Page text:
Topical timolol for periocular hemangioma: report of further study.
The Eye Institute of Ophthalmology and Visual Science, New Jersey Medical School, 90 Bergen St, DOC 6100, Newark, NJ 07101. .Archives of ophthalmology (Impact Factor: 4.49). 03/2011; 129(3):377-9. DOI: 10.1001/archophthalmol.2011.24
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ABSTRACT: To review and evaluate the medical literature on new treatments for periocular infantile (capillary) hemangioma. Recent studies have shown a promising new therapy for infantile hemangioma using nonselective β-blockers, including oral propranolol and topical timolol. Conventional treatments for infantile hemangioma include the use of corticosteroids, laser, surgery, and immunomodulator therapy. Recently, systemic and topical β-blockers have been used to successfully treat infantile hemangioma. The drugs' mechanism of action remains uncertain, but plausible theories include vasoconstriction, modulation of pro-survival signal transduction pathways, and endothelial cell apoptosis. Whereas no life-threatening adverse events from β-blocker treatment have been described, there have been reports of bradycardia, hypotension, bronchospasm, hypoglycemia, and electrolyte disturbances resulting from systemic use of propranolol to treat infantile hemangioma. Sleep and gastrointestinal disturbances have also been frequently reported. Topical timolol application for localized, superficial tumors may confer similar efficacy as oral propranolol while reducing systemic effects. Despite the recent explosion of interest surrounding this novel treatment, current treatment and protocol-monitoring recommendations are based largely on the experience of individual centers. Several randomized controlled studies are currently underway, the results of which will guide future standard-of-care treatment for infantile hemangioma.Current opinion in ophthalmology 09/2011; 22(5):419-25. DOI:10.1097/ICU.0b013e32834994b4 · 2.64 Impact Factor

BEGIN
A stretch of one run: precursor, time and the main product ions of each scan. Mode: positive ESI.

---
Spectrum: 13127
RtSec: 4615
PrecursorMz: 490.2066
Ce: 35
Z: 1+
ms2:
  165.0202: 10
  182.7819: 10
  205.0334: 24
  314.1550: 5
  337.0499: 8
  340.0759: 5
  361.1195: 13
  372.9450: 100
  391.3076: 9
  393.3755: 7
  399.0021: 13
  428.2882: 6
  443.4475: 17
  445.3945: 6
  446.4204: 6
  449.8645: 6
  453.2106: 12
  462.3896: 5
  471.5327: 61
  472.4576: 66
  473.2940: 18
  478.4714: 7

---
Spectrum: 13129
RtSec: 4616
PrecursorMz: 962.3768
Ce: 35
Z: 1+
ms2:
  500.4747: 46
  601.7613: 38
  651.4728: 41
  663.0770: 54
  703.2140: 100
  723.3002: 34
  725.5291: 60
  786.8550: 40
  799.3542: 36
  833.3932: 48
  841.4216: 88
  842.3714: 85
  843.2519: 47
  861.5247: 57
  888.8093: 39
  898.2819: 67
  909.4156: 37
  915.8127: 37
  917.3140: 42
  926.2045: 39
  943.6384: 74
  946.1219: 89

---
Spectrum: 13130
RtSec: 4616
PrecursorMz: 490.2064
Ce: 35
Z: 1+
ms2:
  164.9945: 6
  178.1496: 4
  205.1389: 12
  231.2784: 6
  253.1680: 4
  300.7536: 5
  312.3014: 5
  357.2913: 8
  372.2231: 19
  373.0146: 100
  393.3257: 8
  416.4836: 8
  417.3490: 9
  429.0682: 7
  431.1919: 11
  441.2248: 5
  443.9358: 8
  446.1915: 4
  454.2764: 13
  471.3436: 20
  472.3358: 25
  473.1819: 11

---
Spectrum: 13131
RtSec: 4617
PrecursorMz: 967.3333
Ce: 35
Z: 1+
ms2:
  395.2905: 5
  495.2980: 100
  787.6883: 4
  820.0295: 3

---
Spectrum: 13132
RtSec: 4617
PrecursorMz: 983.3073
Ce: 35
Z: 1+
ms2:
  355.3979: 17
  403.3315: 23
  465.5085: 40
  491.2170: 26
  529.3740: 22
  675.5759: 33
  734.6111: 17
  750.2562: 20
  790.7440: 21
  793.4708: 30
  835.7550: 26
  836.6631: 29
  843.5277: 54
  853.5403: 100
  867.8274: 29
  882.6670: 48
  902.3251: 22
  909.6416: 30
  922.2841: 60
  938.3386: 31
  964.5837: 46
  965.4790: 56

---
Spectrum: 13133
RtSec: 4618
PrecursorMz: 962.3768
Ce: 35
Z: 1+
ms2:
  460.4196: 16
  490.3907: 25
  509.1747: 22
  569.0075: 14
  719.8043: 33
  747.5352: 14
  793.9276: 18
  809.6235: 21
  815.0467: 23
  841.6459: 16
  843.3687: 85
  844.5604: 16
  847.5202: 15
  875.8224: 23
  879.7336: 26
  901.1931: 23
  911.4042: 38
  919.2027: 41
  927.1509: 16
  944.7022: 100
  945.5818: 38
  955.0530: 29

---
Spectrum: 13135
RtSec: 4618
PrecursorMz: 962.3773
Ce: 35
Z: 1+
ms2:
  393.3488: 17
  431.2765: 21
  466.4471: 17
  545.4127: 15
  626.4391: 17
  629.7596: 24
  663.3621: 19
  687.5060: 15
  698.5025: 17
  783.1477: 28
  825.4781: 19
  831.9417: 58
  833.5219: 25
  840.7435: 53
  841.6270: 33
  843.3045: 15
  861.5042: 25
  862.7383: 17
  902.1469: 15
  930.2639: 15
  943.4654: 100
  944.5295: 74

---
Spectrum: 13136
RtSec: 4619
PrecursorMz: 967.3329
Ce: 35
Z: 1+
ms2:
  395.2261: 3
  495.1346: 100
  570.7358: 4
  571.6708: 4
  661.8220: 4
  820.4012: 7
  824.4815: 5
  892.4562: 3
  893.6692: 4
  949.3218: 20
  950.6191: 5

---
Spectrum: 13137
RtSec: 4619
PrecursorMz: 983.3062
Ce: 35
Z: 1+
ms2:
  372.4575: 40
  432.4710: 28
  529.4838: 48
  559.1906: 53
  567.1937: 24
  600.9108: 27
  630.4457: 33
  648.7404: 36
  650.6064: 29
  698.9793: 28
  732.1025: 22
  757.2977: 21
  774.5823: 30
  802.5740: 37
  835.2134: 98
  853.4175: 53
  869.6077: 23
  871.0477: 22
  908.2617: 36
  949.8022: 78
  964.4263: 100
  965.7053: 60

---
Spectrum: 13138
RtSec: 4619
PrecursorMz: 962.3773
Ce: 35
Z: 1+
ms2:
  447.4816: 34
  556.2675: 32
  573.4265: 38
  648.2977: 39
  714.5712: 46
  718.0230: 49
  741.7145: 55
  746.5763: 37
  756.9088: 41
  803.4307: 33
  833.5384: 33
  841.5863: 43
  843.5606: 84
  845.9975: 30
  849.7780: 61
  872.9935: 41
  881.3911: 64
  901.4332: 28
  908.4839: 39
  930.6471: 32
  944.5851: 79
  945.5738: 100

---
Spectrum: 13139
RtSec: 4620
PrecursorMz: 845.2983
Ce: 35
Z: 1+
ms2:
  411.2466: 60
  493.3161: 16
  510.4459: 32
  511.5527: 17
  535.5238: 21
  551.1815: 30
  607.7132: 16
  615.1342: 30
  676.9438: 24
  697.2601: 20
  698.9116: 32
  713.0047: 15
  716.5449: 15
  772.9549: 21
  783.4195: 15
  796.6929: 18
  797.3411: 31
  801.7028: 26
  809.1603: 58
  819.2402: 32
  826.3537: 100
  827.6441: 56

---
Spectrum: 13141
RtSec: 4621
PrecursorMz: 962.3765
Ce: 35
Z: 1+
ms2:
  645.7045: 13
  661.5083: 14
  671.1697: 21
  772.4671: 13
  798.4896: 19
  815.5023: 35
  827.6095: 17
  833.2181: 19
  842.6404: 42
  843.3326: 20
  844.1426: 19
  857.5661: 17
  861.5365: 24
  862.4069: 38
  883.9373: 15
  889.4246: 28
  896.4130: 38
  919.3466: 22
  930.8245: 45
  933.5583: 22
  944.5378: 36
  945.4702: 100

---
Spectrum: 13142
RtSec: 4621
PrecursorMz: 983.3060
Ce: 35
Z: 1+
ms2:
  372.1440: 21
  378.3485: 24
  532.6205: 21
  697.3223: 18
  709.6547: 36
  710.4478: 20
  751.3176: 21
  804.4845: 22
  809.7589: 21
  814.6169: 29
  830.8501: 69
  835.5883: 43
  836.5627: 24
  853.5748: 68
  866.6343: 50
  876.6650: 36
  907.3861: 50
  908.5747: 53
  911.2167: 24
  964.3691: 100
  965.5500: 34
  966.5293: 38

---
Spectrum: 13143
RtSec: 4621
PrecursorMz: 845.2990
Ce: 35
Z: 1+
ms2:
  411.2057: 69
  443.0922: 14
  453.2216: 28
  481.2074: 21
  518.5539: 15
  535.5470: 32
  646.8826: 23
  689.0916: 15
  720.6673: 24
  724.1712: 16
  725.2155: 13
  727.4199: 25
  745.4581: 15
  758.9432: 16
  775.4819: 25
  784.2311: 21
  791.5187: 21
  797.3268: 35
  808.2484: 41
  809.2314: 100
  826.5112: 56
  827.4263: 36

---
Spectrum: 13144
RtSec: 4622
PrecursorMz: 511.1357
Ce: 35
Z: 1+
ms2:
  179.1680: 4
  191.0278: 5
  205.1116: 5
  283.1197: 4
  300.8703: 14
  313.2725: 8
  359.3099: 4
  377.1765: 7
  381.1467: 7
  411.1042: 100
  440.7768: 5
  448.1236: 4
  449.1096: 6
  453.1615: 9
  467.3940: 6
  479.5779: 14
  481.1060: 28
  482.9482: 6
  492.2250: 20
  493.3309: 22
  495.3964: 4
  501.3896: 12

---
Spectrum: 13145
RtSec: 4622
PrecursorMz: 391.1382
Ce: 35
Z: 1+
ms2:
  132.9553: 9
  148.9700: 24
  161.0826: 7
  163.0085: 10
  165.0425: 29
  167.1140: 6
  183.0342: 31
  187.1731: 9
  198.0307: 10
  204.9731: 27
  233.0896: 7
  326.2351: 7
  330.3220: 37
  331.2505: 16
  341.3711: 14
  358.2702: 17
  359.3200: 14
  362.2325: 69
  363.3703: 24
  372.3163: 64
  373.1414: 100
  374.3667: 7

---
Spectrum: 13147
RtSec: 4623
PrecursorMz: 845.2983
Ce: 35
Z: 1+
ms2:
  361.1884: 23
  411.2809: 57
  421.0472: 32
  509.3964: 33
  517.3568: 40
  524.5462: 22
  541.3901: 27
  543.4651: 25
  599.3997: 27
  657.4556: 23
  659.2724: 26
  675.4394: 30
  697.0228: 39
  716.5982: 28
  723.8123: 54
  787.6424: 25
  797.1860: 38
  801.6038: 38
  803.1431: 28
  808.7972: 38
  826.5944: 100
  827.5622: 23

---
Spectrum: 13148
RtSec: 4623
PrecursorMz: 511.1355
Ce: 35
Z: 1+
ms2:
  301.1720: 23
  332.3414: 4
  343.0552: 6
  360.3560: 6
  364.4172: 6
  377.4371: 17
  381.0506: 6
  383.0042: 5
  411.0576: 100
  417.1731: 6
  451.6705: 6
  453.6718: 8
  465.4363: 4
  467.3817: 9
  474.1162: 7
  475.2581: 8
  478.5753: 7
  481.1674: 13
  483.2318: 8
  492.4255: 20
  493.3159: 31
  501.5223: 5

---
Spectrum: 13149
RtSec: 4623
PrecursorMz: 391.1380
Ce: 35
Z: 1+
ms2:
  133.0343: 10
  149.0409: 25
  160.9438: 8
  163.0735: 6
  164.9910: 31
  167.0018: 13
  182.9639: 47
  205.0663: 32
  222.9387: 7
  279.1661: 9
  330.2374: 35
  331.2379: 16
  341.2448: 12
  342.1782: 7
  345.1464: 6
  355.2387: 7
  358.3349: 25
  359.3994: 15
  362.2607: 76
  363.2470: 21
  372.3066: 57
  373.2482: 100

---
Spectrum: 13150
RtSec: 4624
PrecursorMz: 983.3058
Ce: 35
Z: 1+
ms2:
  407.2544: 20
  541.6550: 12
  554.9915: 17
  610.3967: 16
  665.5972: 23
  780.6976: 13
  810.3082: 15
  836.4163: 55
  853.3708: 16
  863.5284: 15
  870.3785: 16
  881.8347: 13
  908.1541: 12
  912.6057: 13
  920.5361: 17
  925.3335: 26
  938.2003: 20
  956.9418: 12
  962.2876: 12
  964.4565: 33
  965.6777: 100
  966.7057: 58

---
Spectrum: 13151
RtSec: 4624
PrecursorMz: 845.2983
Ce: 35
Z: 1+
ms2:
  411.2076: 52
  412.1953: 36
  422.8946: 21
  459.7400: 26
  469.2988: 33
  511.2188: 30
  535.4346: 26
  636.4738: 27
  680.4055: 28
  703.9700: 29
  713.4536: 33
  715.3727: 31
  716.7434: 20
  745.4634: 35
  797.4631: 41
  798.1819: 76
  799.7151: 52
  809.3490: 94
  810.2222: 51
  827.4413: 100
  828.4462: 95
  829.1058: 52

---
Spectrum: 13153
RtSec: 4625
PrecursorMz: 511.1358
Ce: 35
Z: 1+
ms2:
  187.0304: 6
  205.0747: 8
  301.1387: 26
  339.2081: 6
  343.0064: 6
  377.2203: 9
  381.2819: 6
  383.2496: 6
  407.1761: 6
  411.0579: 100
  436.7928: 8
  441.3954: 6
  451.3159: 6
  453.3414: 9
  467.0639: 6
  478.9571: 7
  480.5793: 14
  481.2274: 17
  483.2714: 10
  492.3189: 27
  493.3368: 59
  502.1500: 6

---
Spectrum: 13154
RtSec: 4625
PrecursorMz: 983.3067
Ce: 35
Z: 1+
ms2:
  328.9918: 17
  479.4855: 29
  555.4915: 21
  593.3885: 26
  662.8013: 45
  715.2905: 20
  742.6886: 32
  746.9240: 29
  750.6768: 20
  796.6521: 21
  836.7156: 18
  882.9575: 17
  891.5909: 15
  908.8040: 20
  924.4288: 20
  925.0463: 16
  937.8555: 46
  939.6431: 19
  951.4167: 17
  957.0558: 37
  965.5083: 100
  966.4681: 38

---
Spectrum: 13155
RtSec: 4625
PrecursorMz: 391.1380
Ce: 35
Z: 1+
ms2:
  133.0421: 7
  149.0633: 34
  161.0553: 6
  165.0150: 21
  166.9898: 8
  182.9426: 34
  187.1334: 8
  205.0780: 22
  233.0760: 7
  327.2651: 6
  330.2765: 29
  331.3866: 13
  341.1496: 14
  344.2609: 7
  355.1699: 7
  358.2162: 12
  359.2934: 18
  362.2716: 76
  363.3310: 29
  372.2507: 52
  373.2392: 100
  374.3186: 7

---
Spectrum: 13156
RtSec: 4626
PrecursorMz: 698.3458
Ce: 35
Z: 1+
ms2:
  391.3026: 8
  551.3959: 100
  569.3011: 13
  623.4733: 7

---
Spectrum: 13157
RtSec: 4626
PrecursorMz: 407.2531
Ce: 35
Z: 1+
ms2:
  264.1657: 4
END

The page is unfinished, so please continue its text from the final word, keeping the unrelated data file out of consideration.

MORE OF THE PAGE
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ABSTRACT: To evaluate the optical and anatomical effects of oral propranolol treatment for infantile periocular capillary haemangioma. All children diagnosed with infantile capillary haemangioma in 2008-2010 at a tertiary paediatric medical centre underwent comprehensive evaluation, including imaging, by a multidisciplinary team followed by oral propranolol treatment. Clinical follow-up was performed regularly until the lesions disappeared. Main outcome measures included changes in anatomical extraocular extension, refractive sphere and cylindrical power, and spherical equivalent in the involved eye before and after treatment and between the two eyes. A total of 30 patients (8 male; mean age at diagnosis, 1.6±2.8 months) participated. The lesions affected the left eye in 53.3% and were located preseptally in 83.3%. Four patients (13.3%) received steroids before propranolol. A treatment dosage of 2 mg/kg per day was started at mean age 5.0±4.5 months, 3.3±4.3 months from disease onset. Side effects occurred in 11 patients and warranted a dose reduction (to 1 mg/kg per day) in 3 and treatment termination in 1. Findings were significant for mean reduction in involved extraocular area (P<0.0001), post-treatment reduction in mean cylindrical power in involved eyes (P=0.02), pre- and post-treatment differences in mean cylindrical power between involved and uninvolved eyes (P=0.02 and P=0.01, respectively), and post-treatment change in absolute values of mean spherical power between involved and uninvolved eyes (P=0.025). Early diagnosis of infantile periocular capillary haemangioma and prompt treatment with propranolol lead to a significant reduction in the involved ocular area, in astigmatism, and prevent ocular/facial disfiguration/deformation, without rebound. Propranolol is recommended as the preferred treatment compared with other accepted therapies.Eye (London, England) 09/2011; 25(12):1627-34. DOI:10.1038/eye.2011.233 · 1.90 Impact Factor
- American journal of otolaryngology 11/2011; 33(3):375-6. DOI:10.1016/j.amjoto.2011.10.011 · 1.08 Impact Factor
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